Wright is proud to present the work of noted American painter, printmaker, and sculptor Richard Anuszkiewicz. His mesmerizing, vibrant Op art creations are perception-altering and display a deep and complex understanding of the visual and psychological resonances of color.
Things to Know
About Richard Anuszkiewicz
Richard Anuszkiewicz won the prestegious Pulitzer Traveling Scholarship in 1953, and instead of traveling abroad opted to study with Josef Albers at Yale where he got his Masters in Fine Arts.
His roommate when attending Yale was fellow artist, Julian Stanczak.
In 1959, Alfred H. Barr Jr., director of The Museum of Modern Art, New York purchased two painting by Anuszkiwicz launching the artist's career.
Considered one of the founders of the Op Art movement, he and Briget Riley were named the "new wizards of op" by Life magazine in 1964.
He created art throughout his lifetime and for his achievements received the Lee Krasner Award in 2000.
Anuszkiewicz's work was included in the seminal exhibition, The Responsive Eye at The Museum of Modern Art, New York in 1965.
"My work is of an experimental nature and has centered on an investigation into the effects of complementary colors of full intensity when juxtaposed and the optical changes that occur as a result, and a study of the dynamic effect of the whole under changing conditions of light, and the effect of light on color."
Excerpted from Richard Anuszkiewicz's artist statement for the exhibition Americans 1963 at The Museum of Modern Art.
Richard Anuszkiewicz 1930–2020
Richard Anuszkiewicz was born of humble beginnings in Erie, PA to working class immigrant parents. While attending a local Catholic school, the nuns noticed and encouraged his surprisingly advanced talent for drawing. At the age of 17 he won a National Scholastic Art award and then a full scholarship to the Institute of Art in Cleveland, Ohio where he would go on to earn a bachelor’s degree in fine arts in 1953. That same year he won a prestigious Pulitzer travel fellowship. Rather than go to Europe like so many of his contemporaries, he opted to study under Josef Albers at Yale University for his master’s degree.
Albers, a German-born artist and educator, was one of the most influential visual arts teachers of the 20th century and his theory of color and iconic color square paintings had an enormous impact on Anuszkiewicz’s artistic development. After graduating from Yale, Anuszkiewicz returned to Ohio and studied at Kent State University where he earned a teaching degree. It was during this time that he devoted himself more seriously to painting and delved deeper into color theory and optical perception. At first, his paintings found tepid reception, with dealers complaining that his works were nice to look at but difficult on the eyes. This all changed after his solo exhibition at Contemporaries gallery in New York in 1960.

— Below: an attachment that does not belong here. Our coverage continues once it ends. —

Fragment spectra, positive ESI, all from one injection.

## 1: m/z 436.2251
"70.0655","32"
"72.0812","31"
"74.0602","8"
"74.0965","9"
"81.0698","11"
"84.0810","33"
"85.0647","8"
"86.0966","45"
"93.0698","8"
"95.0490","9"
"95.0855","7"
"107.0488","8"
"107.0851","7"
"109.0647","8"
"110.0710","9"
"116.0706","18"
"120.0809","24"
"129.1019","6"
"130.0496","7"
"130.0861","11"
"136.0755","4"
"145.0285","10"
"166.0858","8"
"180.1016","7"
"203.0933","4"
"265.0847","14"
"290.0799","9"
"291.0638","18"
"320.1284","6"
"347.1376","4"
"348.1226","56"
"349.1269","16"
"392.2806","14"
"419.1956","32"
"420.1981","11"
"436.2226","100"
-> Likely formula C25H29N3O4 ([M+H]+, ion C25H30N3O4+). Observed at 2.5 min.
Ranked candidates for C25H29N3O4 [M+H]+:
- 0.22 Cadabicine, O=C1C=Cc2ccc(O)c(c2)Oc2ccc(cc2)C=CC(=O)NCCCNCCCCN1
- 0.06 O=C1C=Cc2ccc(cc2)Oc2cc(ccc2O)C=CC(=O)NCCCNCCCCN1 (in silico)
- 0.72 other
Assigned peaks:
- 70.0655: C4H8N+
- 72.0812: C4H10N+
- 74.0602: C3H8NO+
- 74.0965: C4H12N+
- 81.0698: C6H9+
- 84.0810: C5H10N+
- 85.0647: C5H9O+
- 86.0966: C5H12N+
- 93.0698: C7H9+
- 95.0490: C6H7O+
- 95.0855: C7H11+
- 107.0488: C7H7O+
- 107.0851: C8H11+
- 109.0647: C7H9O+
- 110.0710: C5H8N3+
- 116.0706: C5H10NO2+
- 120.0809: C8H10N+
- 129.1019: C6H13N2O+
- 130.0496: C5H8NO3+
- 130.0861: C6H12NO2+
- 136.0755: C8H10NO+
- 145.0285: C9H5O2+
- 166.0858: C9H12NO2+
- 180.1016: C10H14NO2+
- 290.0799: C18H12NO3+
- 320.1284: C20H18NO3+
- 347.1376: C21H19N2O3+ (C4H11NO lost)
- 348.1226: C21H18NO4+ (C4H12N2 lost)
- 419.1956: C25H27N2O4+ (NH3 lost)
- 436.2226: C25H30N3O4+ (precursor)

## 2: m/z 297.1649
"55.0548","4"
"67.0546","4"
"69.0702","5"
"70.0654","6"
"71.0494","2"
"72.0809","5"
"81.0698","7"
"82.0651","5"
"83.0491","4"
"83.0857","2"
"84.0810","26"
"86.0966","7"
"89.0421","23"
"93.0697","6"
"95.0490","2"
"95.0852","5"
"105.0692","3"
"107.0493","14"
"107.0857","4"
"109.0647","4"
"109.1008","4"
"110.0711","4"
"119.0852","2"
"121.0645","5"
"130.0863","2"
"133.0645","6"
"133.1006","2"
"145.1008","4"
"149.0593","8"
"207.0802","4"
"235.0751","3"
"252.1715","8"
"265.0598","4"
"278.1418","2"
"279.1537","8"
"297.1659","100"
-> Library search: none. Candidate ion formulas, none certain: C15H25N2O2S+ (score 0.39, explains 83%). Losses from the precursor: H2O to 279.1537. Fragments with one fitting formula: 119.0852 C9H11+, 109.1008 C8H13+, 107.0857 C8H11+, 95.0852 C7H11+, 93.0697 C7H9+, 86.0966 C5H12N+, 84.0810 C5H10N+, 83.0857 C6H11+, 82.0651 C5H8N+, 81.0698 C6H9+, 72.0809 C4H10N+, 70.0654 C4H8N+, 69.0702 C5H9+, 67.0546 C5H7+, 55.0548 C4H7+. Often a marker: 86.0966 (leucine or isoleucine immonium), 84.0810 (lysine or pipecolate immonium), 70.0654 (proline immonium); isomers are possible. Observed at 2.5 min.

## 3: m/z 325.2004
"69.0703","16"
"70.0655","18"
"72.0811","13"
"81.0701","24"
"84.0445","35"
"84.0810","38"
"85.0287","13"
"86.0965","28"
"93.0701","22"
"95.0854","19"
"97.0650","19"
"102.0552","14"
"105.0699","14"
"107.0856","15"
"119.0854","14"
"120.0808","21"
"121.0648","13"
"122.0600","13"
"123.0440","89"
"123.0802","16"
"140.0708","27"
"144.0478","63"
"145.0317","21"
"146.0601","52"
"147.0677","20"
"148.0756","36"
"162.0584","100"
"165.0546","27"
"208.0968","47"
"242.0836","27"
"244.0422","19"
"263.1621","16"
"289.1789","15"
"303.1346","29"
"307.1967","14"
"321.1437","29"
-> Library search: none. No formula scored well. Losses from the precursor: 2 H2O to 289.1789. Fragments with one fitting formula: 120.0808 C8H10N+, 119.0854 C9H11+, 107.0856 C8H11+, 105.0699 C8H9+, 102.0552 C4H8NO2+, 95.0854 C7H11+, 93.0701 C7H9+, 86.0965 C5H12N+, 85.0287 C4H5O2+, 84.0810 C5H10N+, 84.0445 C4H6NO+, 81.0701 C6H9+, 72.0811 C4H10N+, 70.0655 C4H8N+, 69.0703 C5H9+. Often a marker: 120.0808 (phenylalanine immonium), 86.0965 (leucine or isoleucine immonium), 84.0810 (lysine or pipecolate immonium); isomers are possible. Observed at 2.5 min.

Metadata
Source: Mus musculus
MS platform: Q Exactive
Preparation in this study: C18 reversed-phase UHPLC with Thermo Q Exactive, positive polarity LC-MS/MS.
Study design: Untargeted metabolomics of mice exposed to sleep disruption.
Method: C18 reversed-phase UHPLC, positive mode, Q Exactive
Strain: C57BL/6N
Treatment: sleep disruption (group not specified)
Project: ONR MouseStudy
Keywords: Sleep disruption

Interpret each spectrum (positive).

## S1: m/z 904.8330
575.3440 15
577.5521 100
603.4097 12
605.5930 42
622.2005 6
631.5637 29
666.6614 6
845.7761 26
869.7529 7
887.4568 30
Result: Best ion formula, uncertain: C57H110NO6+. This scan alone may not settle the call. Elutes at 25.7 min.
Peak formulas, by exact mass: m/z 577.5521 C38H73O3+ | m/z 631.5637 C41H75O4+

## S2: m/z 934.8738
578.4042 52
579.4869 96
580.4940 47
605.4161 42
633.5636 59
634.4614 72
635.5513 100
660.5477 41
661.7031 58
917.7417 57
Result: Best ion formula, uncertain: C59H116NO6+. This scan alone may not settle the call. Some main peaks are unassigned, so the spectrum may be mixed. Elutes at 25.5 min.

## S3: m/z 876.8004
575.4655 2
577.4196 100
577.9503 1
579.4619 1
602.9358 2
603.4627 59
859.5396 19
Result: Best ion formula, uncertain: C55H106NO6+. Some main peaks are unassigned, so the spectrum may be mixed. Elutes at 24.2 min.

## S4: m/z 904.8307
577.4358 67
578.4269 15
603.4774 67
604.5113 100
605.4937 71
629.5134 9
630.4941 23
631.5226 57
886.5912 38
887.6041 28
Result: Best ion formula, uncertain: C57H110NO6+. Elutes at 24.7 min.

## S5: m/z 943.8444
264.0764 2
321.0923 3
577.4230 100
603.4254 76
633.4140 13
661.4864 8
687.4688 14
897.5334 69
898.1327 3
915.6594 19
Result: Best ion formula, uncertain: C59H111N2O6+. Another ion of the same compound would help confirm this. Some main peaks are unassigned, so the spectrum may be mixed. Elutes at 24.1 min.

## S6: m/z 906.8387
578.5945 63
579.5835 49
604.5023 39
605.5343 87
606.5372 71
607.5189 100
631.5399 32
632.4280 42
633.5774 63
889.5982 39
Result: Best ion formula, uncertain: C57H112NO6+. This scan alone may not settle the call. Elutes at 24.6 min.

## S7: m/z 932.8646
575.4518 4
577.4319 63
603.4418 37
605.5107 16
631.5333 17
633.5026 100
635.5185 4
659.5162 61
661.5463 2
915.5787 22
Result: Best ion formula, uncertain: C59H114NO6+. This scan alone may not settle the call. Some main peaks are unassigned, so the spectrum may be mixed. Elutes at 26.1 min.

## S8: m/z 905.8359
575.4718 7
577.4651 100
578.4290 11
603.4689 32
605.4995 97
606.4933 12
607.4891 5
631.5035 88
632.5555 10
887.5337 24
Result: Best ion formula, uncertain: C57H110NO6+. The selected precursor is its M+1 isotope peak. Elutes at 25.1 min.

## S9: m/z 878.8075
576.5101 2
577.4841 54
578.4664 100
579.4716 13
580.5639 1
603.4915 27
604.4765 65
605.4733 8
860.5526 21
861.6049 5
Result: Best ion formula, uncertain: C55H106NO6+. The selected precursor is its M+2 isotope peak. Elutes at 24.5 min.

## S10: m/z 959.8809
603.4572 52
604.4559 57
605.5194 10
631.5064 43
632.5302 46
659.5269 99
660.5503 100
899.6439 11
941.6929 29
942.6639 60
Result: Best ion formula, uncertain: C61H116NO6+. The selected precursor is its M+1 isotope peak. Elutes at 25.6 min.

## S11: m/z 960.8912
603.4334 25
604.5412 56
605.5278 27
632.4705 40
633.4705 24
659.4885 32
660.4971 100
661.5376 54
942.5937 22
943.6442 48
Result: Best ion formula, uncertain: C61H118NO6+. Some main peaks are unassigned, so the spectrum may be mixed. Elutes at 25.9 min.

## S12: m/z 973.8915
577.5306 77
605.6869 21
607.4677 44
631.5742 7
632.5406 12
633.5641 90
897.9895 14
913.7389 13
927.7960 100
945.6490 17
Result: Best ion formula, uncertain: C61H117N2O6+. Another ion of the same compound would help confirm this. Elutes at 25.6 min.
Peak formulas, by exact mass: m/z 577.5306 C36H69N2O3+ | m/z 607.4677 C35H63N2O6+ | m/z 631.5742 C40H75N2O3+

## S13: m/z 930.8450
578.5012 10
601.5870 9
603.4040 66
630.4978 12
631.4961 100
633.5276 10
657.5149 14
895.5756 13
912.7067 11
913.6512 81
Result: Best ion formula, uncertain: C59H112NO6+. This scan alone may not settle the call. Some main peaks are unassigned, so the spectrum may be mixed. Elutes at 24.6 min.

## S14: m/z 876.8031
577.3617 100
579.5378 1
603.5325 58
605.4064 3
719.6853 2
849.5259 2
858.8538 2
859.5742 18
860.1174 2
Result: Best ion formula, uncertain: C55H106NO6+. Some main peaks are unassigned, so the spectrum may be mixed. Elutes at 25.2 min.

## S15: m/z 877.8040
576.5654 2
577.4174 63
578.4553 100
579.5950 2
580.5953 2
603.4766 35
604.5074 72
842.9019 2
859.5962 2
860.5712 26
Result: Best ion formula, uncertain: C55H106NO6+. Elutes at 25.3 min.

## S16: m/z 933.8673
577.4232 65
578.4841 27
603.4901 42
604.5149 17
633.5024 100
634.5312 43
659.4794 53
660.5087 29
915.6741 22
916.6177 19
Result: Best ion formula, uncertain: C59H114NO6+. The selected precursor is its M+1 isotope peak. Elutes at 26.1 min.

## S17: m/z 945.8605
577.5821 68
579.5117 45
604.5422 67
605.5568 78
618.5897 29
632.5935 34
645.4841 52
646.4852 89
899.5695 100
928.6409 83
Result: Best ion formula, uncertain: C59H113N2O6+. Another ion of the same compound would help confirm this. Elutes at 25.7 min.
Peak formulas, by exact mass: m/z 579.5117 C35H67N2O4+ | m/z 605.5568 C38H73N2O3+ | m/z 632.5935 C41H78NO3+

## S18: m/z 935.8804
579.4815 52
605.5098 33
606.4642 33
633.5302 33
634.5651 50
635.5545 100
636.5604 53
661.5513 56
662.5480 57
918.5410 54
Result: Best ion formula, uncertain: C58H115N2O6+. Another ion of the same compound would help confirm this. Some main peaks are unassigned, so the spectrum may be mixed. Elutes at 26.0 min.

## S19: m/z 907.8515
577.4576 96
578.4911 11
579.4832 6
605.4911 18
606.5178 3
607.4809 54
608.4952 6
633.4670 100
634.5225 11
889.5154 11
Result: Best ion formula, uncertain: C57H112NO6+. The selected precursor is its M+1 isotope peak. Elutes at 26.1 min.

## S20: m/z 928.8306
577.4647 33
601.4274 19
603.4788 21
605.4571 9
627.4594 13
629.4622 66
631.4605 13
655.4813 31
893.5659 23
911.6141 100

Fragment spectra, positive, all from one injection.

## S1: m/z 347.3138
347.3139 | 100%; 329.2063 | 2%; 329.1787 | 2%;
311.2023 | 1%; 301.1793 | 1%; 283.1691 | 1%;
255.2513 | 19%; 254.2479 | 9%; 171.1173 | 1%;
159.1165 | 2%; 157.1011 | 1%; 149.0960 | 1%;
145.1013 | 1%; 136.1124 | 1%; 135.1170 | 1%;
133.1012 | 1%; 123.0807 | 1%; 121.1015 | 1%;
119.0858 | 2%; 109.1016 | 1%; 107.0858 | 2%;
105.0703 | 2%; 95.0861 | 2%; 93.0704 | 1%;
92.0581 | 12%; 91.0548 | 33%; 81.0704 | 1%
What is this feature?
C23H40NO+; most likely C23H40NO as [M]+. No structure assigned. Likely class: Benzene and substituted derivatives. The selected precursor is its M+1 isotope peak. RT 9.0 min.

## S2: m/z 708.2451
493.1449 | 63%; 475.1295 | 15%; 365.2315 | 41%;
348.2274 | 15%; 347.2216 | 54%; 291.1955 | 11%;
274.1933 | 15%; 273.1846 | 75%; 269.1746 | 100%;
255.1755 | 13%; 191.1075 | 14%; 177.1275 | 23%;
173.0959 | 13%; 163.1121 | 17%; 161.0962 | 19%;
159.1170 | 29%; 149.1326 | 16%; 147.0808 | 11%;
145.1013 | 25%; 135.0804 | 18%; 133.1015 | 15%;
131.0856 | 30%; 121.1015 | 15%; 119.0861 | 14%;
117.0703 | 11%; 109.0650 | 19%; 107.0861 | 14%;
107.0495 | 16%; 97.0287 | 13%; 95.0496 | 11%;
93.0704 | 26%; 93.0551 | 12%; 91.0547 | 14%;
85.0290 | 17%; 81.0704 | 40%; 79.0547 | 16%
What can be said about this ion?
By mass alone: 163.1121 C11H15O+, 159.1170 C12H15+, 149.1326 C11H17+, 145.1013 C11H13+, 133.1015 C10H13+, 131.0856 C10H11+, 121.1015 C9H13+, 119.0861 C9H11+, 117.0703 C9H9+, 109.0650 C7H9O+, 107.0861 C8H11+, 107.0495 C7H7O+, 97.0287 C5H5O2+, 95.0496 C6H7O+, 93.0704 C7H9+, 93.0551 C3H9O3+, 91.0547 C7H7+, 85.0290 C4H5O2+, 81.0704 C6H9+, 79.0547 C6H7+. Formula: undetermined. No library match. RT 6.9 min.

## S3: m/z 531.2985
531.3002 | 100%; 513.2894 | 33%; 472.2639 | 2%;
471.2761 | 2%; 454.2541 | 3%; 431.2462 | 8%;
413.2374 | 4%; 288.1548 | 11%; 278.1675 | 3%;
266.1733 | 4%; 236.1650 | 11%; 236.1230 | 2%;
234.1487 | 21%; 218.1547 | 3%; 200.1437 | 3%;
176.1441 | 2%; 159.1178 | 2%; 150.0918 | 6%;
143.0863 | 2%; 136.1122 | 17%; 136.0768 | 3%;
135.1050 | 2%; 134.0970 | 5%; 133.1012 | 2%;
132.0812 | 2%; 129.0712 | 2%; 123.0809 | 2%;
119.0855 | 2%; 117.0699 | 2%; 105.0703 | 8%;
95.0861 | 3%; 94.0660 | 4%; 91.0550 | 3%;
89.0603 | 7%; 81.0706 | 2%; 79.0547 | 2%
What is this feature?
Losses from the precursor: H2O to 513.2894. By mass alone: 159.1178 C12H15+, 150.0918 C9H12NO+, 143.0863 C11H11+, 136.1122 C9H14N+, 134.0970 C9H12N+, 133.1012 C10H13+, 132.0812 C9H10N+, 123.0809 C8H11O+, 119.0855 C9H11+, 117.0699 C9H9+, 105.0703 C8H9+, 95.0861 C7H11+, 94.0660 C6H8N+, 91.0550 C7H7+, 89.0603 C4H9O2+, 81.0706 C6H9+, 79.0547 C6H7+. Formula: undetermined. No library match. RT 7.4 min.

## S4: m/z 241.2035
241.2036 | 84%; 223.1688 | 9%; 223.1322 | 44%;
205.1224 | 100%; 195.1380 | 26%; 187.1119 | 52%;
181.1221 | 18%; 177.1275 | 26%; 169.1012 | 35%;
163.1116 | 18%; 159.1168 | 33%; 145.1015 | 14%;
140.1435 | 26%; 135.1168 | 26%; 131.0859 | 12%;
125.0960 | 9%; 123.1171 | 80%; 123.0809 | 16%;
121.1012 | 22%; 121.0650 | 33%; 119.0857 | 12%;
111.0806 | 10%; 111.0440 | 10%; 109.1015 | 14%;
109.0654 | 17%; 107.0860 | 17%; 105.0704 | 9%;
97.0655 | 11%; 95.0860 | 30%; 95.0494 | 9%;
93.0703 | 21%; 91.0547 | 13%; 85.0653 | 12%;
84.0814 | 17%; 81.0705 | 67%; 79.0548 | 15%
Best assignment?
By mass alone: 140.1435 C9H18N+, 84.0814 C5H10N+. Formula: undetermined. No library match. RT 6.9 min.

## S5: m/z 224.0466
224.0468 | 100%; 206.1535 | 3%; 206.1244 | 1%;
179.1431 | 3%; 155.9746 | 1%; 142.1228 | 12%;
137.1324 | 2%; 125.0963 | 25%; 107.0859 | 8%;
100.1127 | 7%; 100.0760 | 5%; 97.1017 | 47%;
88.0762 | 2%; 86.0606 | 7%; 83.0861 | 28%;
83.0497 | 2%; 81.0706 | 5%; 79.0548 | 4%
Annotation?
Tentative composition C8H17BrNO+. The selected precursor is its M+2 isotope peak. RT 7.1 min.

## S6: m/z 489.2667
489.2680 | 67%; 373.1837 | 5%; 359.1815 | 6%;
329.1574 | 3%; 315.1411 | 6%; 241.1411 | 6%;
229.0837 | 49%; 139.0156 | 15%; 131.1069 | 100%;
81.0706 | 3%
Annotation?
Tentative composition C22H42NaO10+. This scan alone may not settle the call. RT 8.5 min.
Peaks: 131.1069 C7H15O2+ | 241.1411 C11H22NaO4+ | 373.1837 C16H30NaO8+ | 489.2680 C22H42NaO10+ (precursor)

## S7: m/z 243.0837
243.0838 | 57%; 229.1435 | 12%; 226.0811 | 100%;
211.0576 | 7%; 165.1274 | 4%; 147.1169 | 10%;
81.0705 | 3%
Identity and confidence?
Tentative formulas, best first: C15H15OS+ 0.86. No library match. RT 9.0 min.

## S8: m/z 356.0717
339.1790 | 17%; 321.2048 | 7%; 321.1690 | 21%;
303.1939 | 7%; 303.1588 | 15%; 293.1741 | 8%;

Alfred Barr, director of the Museum of Modern Art, visited the show and purchased one of the artist’s works, showing it at the MoMA later that year alongside other acquisitions. By the following year, Anuszkiewicz had a waiting list for his paintings. His popularity reached its peak in 1965 when his work was featured in MoMA’s seminal The Responsive Eye exhibition focused entirely on Op Art. Time magazine ran a full profile of him and he was anointed by Life magazine as the “new wizard of op”. Anuszkiewicz created visually challenging paintings; unlike his mentor’s work, in which colors harmonize, Anuszkiewicz’s colors purposefully clash with each other and leave an afterimage on the viewer’s retina. During his time at Yale he had become fascinated with perceptual psychology, a subfield of psychology concerned with the conscious and unconscious innate aspects of perception, and the complementary colors and repetitive geometry of his paintings became his outlet to experiment with the concept.
Over the following decades, his work became more mathematical and then architectural; he experimented with gluing thin strips of wood to his canvases, utilized laser-cut aluminum, and even created a series in 2000 made of painted steel. Anuskiewicz continued to paint into the last years of his life, and his work is still widely exhibited and can be found in many private and public collections worldwide, including the Art Institute of Chicago, the Museum of Modern Art, New York, the Guggenheim Museum, New York, and the Hokkaido Museum of Modern Art, Japan.
Auction Results Richard Anuszkiewicz
Sequential VI, VIII and X (three works from the Sequential portfolio)
Red, White and Blue (from the 1776 USA 1976: Bicentennial Prints portfolio)
I’m interested in making something romantic out of a very, very mechanistic geometry. Geometry and color represent to me an idealized, classical place that’s very clear and very pure.